Vowels can be elongated, meaning that if there is two of the same vowel beside each other, the sound that they make will be held out for another count.

Just like vowels, consonants can also be held out for another count and elongated. However, the rules are somewhat different.



The consonants that have the English pronunciation, when elongated, instead of being held out longer, they will be delayed for a count.



Here is an example:



Reddan (Reh—dahn)



This word, meaning “Scarlet,” when the “e” is pronounced, there will be a slight pause before the “d” is pronounced. It would be Re*dan.



When the irregular consonants are elongated, they are hardened, as it were.



CC, KK, QQ - all make a hard English K sound, as in Kick

FF- English equivalent to TH, as in Thank

GG- a hard English G sound, as in Ground

HH- a hard English H sound, as in Hill

JJ- a hard English J sound, as in Jet

TT- a hard English T sound, as in Truck

VV- a hard English V sound, as in Van

ZZ- a hard English ZH sound, as in Genre



R, S, and X cannot be elongated, and therefore, you will never see two of them by each other.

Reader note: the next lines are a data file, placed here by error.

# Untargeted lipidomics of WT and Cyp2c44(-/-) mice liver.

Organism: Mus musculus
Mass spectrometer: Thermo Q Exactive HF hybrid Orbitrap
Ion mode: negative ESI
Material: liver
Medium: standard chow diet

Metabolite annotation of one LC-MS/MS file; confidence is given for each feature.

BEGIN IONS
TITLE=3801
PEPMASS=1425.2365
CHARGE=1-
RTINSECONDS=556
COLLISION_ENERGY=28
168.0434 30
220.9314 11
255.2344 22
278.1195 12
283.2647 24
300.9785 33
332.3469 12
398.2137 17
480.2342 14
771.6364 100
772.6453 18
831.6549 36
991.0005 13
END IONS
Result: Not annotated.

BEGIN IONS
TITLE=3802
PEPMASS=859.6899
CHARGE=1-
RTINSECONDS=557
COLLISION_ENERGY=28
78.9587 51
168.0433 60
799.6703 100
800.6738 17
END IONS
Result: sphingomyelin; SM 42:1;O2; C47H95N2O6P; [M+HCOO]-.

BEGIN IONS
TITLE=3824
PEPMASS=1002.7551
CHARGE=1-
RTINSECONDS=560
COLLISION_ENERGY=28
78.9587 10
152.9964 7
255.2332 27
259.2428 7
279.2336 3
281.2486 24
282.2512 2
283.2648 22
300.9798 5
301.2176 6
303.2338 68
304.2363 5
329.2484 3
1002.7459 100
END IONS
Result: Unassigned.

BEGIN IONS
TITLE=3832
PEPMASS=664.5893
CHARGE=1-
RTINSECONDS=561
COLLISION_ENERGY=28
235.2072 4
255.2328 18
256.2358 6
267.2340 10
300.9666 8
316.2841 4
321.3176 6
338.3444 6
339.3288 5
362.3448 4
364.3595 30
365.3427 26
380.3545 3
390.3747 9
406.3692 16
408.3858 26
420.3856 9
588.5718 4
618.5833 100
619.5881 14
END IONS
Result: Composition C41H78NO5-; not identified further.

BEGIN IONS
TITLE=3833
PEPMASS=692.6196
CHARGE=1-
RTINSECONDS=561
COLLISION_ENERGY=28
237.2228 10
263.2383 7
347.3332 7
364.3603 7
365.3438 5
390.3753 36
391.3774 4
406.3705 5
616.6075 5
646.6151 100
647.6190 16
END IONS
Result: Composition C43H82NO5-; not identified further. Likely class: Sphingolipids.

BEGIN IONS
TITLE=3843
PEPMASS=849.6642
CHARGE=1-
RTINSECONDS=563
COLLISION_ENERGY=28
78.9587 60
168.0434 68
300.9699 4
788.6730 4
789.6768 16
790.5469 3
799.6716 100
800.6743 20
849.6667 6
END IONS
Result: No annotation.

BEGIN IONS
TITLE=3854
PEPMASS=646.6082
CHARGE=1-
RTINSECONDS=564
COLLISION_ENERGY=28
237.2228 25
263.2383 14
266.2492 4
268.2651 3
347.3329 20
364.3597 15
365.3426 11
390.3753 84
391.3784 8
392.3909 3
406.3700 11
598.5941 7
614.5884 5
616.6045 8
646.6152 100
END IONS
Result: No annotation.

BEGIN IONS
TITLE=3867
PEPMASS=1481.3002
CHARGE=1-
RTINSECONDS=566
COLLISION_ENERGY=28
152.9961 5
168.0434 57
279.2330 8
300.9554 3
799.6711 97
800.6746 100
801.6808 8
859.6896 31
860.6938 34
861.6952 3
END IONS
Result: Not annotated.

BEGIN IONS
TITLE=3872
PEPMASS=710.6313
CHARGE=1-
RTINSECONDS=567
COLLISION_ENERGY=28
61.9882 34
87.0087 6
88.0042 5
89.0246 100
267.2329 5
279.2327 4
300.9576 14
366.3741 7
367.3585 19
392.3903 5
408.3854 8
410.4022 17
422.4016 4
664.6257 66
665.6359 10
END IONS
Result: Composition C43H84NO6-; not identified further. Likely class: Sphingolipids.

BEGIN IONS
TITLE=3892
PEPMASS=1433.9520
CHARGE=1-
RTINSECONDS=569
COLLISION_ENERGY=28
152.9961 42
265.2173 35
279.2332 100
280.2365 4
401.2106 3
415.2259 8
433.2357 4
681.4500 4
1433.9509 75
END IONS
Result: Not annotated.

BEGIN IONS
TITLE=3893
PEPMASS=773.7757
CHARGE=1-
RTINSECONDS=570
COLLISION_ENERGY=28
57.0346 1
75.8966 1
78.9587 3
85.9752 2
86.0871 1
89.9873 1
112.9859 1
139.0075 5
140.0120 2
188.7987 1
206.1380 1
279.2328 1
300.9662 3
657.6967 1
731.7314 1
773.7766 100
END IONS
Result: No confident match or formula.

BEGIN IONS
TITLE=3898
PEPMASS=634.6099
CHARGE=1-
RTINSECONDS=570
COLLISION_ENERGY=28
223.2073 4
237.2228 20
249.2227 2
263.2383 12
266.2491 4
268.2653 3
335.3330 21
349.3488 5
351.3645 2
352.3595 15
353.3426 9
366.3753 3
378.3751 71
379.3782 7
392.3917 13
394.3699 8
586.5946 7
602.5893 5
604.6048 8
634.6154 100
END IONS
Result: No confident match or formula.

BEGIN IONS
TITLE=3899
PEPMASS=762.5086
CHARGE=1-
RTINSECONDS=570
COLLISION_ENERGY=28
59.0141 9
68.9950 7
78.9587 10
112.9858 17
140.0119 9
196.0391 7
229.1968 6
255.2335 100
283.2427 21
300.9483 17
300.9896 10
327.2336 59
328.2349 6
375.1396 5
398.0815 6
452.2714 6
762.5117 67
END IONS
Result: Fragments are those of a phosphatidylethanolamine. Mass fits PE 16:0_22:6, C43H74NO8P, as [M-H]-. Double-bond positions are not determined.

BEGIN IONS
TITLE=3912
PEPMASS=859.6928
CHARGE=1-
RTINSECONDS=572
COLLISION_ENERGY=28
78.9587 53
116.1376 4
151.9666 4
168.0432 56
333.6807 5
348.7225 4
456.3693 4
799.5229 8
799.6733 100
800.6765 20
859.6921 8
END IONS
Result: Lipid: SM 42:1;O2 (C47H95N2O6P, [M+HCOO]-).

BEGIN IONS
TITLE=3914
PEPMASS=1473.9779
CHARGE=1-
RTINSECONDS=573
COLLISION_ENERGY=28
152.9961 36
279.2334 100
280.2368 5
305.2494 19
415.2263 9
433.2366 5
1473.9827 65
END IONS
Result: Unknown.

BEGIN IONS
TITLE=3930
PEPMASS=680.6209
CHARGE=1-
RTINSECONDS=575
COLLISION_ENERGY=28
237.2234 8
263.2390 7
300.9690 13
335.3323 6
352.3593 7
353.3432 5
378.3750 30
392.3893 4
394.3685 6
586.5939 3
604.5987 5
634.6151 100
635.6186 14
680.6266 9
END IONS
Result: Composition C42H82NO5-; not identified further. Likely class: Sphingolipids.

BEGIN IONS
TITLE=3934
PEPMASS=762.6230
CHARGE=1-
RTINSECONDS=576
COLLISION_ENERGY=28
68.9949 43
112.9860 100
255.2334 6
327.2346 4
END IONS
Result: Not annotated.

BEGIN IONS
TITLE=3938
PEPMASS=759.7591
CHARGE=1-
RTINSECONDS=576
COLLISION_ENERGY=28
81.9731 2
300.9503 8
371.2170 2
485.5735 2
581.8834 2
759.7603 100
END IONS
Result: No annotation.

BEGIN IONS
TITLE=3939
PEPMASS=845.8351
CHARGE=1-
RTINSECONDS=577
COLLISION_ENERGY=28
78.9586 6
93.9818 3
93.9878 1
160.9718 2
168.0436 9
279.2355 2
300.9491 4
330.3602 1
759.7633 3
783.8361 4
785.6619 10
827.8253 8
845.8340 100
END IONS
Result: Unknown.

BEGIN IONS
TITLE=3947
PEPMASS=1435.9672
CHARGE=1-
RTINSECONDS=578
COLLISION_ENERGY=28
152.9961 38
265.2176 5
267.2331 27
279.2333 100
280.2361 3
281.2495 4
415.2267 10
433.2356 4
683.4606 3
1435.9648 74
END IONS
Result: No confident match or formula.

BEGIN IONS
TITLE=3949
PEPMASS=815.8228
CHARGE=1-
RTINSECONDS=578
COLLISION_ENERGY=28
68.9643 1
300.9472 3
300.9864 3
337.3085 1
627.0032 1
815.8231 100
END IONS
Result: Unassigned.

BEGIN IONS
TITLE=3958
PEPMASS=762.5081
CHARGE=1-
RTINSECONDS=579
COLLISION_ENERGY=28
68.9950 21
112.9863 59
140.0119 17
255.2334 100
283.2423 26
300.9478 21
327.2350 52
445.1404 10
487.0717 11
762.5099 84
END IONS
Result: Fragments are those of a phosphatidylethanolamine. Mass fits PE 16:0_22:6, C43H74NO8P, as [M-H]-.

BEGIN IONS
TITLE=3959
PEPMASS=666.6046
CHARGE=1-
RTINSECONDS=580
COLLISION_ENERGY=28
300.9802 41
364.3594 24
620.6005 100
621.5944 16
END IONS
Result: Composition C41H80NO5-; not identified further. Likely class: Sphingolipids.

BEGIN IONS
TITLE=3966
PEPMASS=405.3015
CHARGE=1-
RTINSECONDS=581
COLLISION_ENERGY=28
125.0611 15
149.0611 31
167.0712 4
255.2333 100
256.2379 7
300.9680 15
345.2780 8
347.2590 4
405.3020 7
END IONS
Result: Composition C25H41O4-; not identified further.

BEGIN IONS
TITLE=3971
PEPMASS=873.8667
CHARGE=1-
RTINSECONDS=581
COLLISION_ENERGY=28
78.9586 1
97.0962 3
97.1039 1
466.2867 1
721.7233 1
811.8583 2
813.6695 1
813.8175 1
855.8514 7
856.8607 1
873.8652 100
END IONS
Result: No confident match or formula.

The AlphabetEdit

Here is an example of the Tanolian alphabet. (There is a font available, located here.)



Tanolian

Basic GrammarEdit

NounsEdit

Nouns are the simplest figures of speech in Tanolian. Here are a few examples of regular, singular nouns:



Cat - niean

House - monpate

Rabbit - heig



When a noun is plural, simply add ‘a to the ones that end in consonants and a 'ha to the ones that end in a vowel:



Cats - niean’a

Houses - monpate’ha

Rabbits - heig’a



In order for a noun to possess another noun, you can add the suffix ‘en to the noun being possessed.



Girl’s cat - niean’en ttil



Technically, you are saying “cat of girl,” but when translated properly, it is “girl’s cat.”



There are nouns that can be attached with "ar", making them no longer a noun, but a verb. this will be explained later on.


PronounsEdit

Pronouns, in languages like English and Spanish, change based on where they are placed in a sentence. Here are two examples in English.



I love him.

He loves me.



In these two sentences, they both have a first person pronoun and a third person pronoun, but both of them change considering which part of the sentence they are in. In the first sentence, the first person pronoun, I changes to me when in the second sentence. The third person He turns into him. This will never happen in Tanolian.